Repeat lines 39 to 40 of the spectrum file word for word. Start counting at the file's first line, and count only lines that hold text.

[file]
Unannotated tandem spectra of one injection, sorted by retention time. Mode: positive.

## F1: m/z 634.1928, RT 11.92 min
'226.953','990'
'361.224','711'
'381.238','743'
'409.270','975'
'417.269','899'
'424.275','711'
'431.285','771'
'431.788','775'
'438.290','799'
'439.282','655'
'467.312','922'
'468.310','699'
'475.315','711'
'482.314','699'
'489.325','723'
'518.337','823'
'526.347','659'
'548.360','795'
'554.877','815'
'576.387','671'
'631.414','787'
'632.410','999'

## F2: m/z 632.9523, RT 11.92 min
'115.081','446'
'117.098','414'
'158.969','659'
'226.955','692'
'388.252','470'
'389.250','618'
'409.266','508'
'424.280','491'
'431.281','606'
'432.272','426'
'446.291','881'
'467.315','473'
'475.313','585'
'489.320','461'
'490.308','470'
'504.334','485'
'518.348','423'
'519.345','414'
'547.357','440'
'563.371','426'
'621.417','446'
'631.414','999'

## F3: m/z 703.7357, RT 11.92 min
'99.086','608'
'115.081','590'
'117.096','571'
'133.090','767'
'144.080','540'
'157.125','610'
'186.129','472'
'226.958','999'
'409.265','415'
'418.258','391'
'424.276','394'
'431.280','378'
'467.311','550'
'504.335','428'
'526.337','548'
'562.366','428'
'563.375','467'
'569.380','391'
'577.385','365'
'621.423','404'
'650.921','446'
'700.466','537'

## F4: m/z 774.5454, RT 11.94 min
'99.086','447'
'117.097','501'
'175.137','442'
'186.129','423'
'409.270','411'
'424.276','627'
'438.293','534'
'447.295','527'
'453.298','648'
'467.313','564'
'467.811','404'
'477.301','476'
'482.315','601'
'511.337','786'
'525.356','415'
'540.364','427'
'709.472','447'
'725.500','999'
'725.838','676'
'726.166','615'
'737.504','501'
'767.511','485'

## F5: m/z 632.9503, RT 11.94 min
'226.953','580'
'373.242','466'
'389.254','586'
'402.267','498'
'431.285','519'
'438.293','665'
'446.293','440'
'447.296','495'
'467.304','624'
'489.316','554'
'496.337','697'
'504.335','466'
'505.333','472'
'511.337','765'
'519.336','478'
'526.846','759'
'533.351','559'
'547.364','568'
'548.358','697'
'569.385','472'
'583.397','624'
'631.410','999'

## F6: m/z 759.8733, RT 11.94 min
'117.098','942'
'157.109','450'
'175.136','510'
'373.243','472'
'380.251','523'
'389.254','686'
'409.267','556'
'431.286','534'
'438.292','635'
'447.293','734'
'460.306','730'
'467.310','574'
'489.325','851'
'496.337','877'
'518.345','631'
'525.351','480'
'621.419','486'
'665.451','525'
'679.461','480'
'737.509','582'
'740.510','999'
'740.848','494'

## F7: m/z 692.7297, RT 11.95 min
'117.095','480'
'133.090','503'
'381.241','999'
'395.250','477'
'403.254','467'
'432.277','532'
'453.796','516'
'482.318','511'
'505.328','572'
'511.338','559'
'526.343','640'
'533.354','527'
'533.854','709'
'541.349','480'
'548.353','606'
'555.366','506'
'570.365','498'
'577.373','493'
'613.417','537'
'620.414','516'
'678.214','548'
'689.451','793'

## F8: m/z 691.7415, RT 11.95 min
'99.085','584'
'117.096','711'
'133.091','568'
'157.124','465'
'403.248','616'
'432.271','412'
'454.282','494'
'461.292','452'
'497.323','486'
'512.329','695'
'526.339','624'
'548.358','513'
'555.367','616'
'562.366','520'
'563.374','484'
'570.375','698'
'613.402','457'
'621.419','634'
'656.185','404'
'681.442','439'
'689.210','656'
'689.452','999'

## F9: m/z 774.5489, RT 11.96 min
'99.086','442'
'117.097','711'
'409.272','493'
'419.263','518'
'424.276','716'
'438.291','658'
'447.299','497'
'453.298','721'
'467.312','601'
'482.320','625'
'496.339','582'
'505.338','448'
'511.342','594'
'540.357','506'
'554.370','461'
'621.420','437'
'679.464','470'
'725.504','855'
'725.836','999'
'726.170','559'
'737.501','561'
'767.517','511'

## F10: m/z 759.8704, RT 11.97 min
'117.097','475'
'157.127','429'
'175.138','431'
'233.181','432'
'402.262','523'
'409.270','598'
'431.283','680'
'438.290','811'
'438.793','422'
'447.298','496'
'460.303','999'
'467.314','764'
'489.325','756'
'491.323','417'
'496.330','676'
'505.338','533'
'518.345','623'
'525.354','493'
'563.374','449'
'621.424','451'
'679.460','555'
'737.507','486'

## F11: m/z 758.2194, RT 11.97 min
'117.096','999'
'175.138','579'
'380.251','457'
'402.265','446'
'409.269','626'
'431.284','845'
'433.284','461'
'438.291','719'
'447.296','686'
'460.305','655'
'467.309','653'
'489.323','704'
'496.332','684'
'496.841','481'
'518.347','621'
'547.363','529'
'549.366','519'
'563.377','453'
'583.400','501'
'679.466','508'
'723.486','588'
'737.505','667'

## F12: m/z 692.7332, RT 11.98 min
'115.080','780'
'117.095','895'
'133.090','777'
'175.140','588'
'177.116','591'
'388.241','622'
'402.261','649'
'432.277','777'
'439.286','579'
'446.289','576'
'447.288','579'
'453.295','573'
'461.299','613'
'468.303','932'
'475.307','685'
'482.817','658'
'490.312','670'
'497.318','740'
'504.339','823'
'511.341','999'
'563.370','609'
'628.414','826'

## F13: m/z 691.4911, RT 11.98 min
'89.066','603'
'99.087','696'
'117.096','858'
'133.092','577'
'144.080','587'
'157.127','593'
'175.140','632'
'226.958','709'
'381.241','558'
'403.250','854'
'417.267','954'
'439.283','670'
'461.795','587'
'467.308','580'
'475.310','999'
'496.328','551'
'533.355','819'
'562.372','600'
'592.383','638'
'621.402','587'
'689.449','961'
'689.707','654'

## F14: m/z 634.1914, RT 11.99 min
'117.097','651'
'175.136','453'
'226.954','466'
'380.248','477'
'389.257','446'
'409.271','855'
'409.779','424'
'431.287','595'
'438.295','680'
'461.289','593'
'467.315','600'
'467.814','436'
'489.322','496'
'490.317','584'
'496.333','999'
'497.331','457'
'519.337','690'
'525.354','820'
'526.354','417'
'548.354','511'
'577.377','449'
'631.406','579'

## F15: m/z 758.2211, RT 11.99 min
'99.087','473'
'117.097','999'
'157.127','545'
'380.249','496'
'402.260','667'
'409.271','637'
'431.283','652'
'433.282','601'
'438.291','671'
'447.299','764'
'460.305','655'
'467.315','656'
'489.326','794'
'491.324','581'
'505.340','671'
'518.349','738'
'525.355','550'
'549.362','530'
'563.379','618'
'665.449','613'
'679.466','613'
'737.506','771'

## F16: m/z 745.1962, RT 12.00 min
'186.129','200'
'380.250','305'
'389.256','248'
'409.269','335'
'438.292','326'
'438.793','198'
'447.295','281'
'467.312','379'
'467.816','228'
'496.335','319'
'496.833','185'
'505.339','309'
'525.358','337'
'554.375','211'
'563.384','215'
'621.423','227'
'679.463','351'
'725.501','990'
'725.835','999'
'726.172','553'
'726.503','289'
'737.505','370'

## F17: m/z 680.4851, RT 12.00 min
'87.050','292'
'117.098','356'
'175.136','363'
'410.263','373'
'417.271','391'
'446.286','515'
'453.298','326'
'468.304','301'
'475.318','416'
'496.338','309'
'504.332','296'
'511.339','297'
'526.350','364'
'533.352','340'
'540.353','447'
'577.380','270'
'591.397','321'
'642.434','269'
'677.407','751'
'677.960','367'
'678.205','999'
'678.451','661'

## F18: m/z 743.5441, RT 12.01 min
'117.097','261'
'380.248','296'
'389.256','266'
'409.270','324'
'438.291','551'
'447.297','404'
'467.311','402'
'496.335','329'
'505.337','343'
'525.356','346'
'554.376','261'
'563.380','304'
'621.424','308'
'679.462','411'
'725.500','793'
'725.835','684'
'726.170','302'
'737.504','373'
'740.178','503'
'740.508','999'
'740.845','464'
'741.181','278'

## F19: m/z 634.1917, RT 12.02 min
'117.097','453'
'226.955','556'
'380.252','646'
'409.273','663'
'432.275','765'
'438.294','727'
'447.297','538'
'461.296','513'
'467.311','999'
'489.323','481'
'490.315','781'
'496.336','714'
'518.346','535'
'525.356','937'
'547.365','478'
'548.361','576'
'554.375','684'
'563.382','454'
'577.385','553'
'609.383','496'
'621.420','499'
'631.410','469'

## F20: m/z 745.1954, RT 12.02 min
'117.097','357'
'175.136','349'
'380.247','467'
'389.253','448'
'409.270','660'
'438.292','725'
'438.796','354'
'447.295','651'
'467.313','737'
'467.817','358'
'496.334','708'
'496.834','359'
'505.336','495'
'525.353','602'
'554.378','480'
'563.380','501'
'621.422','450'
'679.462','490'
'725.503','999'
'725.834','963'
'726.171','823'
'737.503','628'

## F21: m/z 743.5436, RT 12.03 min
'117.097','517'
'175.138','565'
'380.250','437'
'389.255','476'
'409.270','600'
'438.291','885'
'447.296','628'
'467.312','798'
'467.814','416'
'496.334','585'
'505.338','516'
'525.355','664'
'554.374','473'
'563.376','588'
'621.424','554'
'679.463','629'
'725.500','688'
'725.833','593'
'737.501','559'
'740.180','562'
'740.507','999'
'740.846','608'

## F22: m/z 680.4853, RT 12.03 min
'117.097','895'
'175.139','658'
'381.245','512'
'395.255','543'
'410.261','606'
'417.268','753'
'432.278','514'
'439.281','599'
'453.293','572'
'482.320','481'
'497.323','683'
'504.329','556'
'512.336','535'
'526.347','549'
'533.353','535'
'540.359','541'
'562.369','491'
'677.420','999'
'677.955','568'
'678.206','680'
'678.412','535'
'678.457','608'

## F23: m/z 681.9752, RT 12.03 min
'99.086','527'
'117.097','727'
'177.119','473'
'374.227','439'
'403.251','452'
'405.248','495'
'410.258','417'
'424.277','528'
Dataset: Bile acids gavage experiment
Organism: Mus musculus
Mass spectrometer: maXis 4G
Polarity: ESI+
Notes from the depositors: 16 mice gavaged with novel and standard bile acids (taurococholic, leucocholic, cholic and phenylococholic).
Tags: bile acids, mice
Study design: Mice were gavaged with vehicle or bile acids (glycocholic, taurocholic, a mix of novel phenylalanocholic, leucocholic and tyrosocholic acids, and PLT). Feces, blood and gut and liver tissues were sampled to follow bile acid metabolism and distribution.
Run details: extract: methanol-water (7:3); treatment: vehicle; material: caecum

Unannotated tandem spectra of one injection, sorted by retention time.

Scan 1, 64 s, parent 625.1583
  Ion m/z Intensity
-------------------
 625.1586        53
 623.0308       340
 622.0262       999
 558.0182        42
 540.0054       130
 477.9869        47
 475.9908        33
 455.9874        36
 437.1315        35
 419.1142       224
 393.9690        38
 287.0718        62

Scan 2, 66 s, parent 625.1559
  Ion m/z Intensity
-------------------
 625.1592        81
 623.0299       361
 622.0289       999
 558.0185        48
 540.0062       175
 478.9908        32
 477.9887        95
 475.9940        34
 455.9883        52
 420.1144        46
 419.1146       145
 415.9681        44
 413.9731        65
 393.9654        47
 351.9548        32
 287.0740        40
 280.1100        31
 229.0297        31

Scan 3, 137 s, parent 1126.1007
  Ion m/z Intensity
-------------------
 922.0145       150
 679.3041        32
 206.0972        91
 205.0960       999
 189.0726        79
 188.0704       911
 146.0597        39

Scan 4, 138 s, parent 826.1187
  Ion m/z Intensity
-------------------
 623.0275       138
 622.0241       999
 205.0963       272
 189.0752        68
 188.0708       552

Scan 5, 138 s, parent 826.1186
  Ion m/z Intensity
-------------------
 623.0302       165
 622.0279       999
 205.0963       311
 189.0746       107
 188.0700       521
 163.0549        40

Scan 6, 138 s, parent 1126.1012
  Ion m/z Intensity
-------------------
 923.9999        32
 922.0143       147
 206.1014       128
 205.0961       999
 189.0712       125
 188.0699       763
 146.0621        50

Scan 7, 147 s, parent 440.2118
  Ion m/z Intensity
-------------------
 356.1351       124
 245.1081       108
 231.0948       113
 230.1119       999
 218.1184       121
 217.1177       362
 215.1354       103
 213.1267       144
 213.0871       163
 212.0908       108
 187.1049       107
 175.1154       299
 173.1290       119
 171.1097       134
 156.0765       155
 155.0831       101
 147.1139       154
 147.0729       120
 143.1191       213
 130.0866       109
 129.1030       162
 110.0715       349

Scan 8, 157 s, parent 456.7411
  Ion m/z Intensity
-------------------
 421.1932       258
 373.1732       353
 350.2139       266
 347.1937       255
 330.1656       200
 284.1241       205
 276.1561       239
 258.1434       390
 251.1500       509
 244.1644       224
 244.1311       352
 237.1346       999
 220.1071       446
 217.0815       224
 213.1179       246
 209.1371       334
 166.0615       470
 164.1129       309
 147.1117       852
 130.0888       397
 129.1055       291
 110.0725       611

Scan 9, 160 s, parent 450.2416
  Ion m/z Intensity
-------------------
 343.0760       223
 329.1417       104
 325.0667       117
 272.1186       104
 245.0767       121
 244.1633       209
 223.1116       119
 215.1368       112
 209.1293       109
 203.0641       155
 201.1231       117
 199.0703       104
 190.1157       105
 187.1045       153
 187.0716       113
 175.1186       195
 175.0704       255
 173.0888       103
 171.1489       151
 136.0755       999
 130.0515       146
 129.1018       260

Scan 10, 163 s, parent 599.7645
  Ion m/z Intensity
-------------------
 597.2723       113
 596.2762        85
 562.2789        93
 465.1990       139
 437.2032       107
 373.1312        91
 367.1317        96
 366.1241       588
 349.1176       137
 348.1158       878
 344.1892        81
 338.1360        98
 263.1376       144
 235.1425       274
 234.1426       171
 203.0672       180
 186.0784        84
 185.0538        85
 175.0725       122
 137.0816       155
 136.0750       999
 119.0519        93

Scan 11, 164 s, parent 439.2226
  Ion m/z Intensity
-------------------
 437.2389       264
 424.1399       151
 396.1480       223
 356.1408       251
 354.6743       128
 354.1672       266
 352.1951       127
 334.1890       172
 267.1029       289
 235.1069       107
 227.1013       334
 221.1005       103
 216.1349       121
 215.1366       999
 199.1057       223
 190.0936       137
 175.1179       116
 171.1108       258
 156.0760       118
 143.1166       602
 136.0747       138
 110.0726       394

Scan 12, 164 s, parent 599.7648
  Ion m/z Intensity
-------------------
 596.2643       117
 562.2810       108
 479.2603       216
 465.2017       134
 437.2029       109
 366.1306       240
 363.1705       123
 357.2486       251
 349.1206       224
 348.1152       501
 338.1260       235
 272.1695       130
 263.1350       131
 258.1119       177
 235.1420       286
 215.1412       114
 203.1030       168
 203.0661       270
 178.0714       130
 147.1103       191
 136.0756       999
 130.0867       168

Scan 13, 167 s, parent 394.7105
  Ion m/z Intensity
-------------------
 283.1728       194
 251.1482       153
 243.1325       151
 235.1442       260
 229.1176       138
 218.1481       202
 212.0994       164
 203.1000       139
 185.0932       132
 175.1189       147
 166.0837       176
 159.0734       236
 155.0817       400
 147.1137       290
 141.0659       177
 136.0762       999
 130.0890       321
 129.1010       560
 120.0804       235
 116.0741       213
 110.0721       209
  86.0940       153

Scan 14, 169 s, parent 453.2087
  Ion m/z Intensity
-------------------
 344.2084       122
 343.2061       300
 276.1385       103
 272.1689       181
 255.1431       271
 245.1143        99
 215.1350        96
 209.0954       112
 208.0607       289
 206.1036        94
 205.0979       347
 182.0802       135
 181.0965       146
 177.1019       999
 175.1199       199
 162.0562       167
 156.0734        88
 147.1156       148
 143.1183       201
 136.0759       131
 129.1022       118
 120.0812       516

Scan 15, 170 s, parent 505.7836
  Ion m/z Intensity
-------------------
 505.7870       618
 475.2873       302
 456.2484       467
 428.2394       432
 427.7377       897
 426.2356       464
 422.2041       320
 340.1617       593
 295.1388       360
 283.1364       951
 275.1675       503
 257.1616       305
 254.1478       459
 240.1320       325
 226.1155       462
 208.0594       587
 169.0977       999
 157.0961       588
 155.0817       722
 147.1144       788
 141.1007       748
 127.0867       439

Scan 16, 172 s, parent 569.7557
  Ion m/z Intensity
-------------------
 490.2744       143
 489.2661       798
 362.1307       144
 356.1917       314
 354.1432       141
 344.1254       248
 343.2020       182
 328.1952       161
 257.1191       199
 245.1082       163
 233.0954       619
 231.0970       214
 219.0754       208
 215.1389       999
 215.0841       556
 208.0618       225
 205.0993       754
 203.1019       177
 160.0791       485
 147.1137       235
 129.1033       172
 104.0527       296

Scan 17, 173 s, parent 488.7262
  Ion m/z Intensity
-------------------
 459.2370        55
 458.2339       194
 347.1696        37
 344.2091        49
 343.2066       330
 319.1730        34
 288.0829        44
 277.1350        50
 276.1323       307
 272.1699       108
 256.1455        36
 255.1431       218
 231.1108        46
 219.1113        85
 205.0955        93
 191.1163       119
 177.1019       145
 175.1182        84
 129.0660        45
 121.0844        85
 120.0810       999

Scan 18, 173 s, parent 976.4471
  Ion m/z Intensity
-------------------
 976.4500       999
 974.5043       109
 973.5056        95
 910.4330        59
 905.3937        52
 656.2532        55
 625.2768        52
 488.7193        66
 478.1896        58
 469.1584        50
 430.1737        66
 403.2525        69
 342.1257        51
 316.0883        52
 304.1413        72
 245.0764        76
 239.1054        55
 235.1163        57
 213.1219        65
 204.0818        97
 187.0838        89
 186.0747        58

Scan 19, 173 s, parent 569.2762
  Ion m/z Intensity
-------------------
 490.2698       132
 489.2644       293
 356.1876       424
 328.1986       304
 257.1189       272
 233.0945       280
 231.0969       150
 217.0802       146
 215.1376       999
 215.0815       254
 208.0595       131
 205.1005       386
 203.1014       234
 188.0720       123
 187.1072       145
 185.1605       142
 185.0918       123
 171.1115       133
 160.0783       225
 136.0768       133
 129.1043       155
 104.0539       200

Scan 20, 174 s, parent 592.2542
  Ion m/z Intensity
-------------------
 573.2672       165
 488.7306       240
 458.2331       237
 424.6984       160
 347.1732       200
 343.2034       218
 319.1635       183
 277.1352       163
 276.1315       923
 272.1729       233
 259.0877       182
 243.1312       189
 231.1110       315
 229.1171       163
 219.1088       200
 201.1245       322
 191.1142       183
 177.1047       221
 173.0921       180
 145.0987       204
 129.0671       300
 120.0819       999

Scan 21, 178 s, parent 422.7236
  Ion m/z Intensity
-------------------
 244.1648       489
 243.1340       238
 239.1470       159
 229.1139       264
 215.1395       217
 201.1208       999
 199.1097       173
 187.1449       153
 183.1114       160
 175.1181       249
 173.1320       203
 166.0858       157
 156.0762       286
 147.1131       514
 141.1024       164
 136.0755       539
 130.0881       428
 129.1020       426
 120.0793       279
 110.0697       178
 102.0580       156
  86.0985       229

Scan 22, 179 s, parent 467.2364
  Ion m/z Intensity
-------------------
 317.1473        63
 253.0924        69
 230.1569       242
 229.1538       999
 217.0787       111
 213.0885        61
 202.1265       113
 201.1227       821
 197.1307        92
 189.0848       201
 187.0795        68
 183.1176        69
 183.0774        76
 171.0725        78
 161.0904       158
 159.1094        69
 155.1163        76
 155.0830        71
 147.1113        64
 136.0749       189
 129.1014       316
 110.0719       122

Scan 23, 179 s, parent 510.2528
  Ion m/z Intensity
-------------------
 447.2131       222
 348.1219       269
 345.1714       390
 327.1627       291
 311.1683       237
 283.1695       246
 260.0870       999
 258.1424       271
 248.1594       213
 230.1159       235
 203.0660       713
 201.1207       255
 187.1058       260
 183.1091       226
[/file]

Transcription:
'489.320','461'
'490.308','470'